Universities need to teach their professors about mental health practices in the classroom

Image by: Stephanie Jiang

The University of Guelph has suspended a professor who students allege insulted one of their classmates who suffers from severe anxiety. Unfortunately, this professor isn’t an anomaly. Rather, this is just one example of a longstanding resistance to accommodating students’ mental health issues in academia. 

According to the university, the professor chastised the student for disrupting the class, asking whether he was actually registered for the course and saying he needed to be controlled. Consequently, the professor, Edward Hedican, has been put on leave.

While an educator’s role should focus on helping to remove the barriers students face in pursuing an education, this act of disregarding a student’s disability in class reinforces them. No one chooses to use their coping mechanisms in order to disrupt class or annoy their professor. This student was trying to learn and participate as best they could and instead of encouraging them, an educator tried to make them feel insecure about their place in the classroom.

In this case, Guelph took the appropriate course of action in suspending the professor. But the real heroes of this situation were the students who spoke out against the mistreatment of their peer. Despite their response, it shouldn’t fall to students to protect each other from mistreatment by professors in class. Sensitivity and accommodation of mental health issues in classes should be at the forefront when training professors to teach. In Hedican’s case, even seasoned professors don’t understand what’s acceptable and what’s not in a modern academic setting.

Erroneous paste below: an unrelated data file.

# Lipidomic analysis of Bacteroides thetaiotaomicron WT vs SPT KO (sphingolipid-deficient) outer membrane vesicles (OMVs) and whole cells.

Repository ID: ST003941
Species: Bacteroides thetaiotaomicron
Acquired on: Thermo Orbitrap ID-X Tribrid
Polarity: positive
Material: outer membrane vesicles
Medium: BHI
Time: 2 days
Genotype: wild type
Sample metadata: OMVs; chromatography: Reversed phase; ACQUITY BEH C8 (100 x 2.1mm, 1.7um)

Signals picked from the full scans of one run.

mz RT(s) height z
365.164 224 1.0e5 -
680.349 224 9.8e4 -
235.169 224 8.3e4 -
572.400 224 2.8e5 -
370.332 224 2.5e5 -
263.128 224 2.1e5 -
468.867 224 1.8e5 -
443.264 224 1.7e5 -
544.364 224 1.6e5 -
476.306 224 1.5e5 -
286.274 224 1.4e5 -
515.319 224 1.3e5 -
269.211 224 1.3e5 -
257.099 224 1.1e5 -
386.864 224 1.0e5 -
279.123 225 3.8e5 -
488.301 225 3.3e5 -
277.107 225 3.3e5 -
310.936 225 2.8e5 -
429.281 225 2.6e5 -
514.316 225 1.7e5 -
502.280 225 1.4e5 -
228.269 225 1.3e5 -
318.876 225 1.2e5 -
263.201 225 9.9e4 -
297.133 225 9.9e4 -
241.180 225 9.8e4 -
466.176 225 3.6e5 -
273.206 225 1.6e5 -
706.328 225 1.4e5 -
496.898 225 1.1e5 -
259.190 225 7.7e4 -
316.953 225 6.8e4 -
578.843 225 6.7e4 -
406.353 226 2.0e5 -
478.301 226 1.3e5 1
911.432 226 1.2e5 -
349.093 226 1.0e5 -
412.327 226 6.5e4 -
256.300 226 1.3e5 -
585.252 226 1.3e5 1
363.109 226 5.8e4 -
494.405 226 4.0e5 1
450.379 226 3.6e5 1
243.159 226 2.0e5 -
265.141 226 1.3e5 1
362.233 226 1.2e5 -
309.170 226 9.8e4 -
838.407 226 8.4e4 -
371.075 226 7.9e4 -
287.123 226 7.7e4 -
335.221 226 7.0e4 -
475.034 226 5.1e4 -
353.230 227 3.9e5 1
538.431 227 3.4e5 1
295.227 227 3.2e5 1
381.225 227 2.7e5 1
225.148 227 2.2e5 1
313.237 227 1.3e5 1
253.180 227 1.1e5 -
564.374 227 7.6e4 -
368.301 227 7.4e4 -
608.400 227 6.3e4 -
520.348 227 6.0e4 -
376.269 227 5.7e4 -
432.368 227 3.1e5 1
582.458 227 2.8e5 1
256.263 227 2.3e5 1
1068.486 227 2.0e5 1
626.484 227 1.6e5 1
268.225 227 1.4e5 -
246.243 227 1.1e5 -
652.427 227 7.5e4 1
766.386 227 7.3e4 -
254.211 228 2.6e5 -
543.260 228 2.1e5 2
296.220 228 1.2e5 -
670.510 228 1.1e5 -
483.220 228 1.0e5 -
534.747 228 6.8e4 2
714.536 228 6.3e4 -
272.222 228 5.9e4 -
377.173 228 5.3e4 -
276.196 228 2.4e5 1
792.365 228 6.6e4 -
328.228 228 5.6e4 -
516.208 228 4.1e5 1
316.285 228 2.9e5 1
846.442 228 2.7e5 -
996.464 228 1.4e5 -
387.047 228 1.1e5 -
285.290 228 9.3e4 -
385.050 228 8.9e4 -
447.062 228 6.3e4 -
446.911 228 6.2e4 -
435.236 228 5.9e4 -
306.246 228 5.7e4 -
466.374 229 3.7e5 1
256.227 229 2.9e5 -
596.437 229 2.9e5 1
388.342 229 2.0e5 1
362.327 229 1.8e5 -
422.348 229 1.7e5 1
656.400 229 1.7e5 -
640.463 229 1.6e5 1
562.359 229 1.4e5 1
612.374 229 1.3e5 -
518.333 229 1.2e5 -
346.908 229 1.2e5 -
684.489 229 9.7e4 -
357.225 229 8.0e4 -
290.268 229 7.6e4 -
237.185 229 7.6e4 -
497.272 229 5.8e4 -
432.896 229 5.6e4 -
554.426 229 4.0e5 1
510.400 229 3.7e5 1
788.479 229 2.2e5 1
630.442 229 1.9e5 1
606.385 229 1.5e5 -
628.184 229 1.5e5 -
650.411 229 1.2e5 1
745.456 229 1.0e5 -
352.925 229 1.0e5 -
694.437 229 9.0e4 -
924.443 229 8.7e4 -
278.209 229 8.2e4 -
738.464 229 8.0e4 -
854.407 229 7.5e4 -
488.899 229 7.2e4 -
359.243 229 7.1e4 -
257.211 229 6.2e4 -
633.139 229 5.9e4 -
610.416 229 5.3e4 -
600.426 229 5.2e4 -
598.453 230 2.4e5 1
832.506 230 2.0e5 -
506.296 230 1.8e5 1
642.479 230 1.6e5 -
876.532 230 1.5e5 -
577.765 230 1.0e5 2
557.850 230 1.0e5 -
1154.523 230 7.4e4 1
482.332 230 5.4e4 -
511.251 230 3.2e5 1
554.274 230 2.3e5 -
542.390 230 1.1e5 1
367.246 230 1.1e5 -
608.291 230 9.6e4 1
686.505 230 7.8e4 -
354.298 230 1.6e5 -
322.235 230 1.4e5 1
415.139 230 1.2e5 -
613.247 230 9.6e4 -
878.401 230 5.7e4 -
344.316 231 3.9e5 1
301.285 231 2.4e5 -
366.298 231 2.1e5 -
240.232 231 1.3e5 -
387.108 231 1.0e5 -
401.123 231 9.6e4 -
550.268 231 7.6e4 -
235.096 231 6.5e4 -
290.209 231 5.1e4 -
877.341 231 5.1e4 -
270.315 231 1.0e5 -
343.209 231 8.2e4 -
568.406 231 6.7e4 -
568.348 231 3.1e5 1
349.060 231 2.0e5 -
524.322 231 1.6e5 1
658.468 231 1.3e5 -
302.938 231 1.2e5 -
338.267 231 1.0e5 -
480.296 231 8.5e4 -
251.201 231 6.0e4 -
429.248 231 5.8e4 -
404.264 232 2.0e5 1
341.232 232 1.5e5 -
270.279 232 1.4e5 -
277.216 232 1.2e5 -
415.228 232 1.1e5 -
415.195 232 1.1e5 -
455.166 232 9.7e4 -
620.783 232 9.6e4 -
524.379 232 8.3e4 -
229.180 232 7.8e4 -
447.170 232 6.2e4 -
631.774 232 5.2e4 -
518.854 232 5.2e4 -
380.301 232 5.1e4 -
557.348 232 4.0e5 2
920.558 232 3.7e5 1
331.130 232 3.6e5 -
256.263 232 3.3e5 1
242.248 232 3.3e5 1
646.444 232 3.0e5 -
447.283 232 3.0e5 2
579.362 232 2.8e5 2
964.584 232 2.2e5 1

This particular situation has gained a lot of media and administrative attention thanks to the large number of witnesses to the event and a video that circulated online. The other side to this story is that many students’ accommodations are still disregarded in more private settings. If this student was treated this way during office hours instead of in a lecture hall, it may very well never have been dealt with. 

The student singled out by Hedican deserves an apology and Guelph and universities as a whole need to make a point of providing training for their educators on why mental health accommodations need to be respected in their classes. Without substantial changes, this kind of mistreatment is going to keep happening.

— Journal Editorial Board


academic accommodations, Editorials, Guelph, Mental health

All final editorial decisions are made by the Editor(s)-in-Chief and/or the Managing Editor. Authors should not be contacted, targeted, or harassed under any circumstances. If you have any grievances with this article, please direct your comments to journal_editors@ams.queensu.ca.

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